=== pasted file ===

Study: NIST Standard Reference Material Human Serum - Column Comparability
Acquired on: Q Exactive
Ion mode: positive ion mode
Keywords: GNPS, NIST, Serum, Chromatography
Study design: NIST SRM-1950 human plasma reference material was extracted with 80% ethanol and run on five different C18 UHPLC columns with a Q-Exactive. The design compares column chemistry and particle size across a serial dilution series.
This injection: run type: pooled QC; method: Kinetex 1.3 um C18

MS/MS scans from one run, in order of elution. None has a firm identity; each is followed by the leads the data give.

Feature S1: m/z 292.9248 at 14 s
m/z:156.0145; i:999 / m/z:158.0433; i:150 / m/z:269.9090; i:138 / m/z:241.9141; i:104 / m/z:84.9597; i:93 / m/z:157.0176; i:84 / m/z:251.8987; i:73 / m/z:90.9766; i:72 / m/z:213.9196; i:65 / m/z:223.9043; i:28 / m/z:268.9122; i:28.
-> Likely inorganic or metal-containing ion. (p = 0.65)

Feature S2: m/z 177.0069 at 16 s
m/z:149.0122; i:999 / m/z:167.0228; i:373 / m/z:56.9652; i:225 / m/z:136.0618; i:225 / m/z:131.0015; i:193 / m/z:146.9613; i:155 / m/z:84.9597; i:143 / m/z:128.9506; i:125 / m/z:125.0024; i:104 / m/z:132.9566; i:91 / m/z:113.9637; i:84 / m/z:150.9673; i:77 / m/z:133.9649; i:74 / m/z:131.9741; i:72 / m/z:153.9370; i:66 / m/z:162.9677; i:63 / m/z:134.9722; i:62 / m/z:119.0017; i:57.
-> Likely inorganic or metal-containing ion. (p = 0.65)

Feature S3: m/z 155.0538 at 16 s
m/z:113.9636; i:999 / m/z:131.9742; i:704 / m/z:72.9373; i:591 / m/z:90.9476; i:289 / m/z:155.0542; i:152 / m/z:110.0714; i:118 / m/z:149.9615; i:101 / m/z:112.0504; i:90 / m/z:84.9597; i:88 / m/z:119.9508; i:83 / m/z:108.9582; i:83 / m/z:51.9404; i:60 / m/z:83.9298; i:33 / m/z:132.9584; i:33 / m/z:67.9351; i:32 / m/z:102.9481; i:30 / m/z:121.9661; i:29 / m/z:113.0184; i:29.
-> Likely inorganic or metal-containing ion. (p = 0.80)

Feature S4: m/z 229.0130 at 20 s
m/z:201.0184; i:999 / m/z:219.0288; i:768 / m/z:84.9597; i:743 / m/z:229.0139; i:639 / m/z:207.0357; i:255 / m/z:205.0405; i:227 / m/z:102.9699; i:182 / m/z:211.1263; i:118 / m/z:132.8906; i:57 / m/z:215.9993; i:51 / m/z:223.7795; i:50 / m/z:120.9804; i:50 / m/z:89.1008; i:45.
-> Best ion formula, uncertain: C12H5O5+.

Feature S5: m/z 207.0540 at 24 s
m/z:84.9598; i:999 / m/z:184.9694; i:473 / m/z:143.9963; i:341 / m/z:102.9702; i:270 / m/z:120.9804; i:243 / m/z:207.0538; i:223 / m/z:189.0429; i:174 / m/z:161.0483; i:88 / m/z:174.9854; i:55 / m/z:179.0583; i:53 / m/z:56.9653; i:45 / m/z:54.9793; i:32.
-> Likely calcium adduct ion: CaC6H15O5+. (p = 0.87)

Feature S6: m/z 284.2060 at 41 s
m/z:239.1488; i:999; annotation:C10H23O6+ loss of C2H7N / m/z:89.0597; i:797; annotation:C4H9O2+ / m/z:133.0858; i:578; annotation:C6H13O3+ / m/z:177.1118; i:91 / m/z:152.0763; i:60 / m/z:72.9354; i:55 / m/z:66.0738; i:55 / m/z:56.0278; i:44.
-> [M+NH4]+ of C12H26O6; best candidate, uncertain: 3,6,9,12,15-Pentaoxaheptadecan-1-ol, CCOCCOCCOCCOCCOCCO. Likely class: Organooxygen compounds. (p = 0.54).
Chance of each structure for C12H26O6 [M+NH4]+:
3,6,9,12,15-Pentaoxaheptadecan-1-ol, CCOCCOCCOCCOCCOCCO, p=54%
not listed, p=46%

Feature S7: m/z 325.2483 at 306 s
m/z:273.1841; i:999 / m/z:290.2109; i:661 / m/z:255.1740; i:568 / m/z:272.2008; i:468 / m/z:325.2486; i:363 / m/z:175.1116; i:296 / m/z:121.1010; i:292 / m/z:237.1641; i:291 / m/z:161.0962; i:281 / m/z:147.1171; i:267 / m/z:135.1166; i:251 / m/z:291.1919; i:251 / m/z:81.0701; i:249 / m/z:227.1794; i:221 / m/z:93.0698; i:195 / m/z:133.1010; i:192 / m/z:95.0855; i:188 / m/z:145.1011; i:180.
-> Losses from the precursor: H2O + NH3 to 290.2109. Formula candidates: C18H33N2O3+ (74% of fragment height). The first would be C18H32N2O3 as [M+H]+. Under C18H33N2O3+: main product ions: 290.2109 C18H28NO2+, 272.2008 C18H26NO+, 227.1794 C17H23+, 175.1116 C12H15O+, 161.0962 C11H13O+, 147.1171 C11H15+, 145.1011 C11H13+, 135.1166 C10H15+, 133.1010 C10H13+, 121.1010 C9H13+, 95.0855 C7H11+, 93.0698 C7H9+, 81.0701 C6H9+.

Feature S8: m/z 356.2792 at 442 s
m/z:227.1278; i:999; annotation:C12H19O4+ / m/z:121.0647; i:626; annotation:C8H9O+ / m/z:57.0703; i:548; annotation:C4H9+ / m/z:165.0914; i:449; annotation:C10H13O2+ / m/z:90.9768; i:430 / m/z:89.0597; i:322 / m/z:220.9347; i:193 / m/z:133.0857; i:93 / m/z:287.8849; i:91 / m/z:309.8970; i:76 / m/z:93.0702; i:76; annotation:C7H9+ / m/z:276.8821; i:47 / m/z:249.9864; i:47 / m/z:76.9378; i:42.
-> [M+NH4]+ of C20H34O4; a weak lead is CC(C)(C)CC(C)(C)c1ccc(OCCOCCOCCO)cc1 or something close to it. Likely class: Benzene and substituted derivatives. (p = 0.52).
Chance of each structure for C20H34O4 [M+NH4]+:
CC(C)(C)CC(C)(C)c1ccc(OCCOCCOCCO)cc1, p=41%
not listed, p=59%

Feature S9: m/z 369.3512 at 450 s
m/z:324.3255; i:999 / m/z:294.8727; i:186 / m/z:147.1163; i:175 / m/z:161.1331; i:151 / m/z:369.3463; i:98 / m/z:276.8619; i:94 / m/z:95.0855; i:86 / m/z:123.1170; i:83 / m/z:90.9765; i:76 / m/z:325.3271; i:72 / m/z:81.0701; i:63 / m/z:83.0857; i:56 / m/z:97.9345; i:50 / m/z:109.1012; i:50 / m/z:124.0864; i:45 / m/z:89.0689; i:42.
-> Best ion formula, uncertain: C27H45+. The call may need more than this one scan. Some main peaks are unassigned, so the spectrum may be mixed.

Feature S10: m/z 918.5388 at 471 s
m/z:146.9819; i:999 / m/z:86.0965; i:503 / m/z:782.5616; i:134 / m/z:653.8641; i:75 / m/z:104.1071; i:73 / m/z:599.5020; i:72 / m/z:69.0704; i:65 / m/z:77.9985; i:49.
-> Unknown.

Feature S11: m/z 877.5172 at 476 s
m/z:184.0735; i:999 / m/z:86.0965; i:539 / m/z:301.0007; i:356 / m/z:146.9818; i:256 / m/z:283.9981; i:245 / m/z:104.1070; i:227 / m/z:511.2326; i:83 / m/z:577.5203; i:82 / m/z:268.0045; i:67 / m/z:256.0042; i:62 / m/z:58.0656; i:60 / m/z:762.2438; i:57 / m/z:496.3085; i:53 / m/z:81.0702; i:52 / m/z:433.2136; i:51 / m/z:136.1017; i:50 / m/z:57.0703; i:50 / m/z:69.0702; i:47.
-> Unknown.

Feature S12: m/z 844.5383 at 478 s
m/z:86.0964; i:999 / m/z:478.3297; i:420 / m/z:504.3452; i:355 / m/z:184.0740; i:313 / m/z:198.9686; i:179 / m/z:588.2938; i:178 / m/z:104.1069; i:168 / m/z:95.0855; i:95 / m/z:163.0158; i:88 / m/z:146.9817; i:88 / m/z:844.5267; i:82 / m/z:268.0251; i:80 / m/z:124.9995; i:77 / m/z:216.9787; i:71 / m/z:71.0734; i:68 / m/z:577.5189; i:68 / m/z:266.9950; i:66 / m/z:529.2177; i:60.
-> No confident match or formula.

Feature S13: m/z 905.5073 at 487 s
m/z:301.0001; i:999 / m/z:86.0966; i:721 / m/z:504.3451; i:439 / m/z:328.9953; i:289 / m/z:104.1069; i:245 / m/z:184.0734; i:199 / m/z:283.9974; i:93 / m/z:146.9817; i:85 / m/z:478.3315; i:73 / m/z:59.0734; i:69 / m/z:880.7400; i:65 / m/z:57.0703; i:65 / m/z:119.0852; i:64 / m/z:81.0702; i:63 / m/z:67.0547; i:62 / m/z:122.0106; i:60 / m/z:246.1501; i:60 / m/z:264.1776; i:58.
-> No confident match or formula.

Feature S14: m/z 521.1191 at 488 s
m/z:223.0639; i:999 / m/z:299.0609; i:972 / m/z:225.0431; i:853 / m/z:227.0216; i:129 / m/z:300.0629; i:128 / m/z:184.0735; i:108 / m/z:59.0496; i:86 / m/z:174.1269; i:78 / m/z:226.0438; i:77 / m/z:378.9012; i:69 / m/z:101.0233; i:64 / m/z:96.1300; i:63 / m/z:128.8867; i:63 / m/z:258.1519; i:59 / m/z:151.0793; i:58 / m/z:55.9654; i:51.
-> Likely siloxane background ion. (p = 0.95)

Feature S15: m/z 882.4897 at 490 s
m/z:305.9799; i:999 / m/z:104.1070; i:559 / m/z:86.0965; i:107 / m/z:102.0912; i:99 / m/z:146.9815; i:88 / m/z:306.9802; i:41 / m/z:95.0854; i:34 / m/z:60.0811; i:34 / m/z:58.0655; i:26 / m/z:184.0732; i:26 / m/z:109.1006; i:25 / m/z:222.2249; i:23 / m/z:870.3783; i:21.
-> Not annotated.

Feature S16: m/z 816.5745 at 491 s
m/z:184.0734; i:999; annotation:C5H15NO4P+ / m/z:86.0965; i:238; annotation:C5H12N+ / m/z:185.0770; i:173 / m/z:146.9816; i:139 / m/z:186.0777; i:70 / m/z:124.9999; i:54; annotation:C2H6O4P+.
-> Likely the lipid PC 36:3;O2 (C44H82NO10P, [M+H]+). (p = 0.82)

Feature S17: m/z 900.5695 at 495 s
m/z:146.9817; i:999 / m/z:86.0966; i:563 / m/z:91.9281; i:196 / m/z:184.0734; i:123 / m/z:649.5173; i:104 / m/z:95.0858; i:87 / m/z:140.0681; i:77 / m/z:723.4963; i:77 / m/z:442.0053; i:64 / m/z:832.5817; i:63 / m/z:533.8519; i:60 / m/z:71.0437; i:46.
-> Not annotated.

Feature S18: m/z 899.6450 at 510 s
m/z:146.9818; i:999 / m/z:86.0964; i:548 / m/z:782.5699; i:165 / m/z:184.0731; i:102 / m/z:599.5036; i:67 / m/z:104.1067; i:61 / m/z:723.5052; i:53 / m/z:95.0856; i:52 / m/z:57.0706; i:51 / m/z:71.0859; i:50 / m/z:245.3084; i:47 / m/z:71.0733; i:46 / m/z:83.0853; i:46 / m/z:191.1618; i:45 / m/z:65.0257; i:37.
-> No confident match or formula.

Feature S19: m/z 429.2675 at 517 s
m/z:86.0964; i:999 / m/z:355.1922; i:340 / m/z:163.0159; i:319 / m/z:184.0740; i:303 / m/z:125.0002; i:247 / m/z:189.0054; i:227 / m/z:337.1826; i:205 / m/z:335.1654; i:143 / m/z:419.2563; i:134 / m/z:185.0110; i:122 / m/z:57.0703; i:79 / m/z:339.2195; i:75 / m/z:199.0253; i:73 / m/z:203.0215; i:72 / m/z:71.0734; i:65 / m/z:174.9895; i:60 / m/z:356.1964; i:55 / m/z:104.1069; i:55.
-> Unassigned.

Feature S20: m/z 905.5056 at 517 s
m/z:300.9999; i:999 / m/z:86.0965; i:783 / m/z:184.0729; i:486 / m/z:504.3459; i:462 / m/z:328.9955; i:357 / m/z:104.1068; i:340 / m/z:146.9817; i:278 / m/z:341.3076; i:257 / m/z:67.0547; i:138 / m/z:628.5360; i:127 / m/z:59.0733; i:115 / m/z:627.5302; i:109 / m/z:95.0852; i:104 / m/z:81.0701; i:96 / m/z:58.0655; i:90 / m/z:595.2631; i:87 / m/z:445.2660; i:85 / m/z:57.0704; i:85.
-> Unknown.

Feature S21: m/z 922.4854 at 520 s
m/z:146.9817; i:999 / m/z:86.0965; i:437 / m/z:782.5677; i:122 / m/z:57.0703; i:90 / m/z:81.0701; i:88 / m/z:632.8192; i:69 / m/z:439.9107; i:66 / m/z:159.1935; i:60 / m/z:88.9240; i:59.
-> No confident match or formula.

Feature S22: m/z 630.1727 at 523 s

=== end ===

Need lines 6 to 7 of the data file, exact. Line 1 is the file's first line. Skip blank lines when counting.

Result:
This injection: run type: pooled QC; method: Kinetex 1.3 um C18

MS/MS scans from one run, in order of elution. None has a firm identity; each is followed by the leads the data give.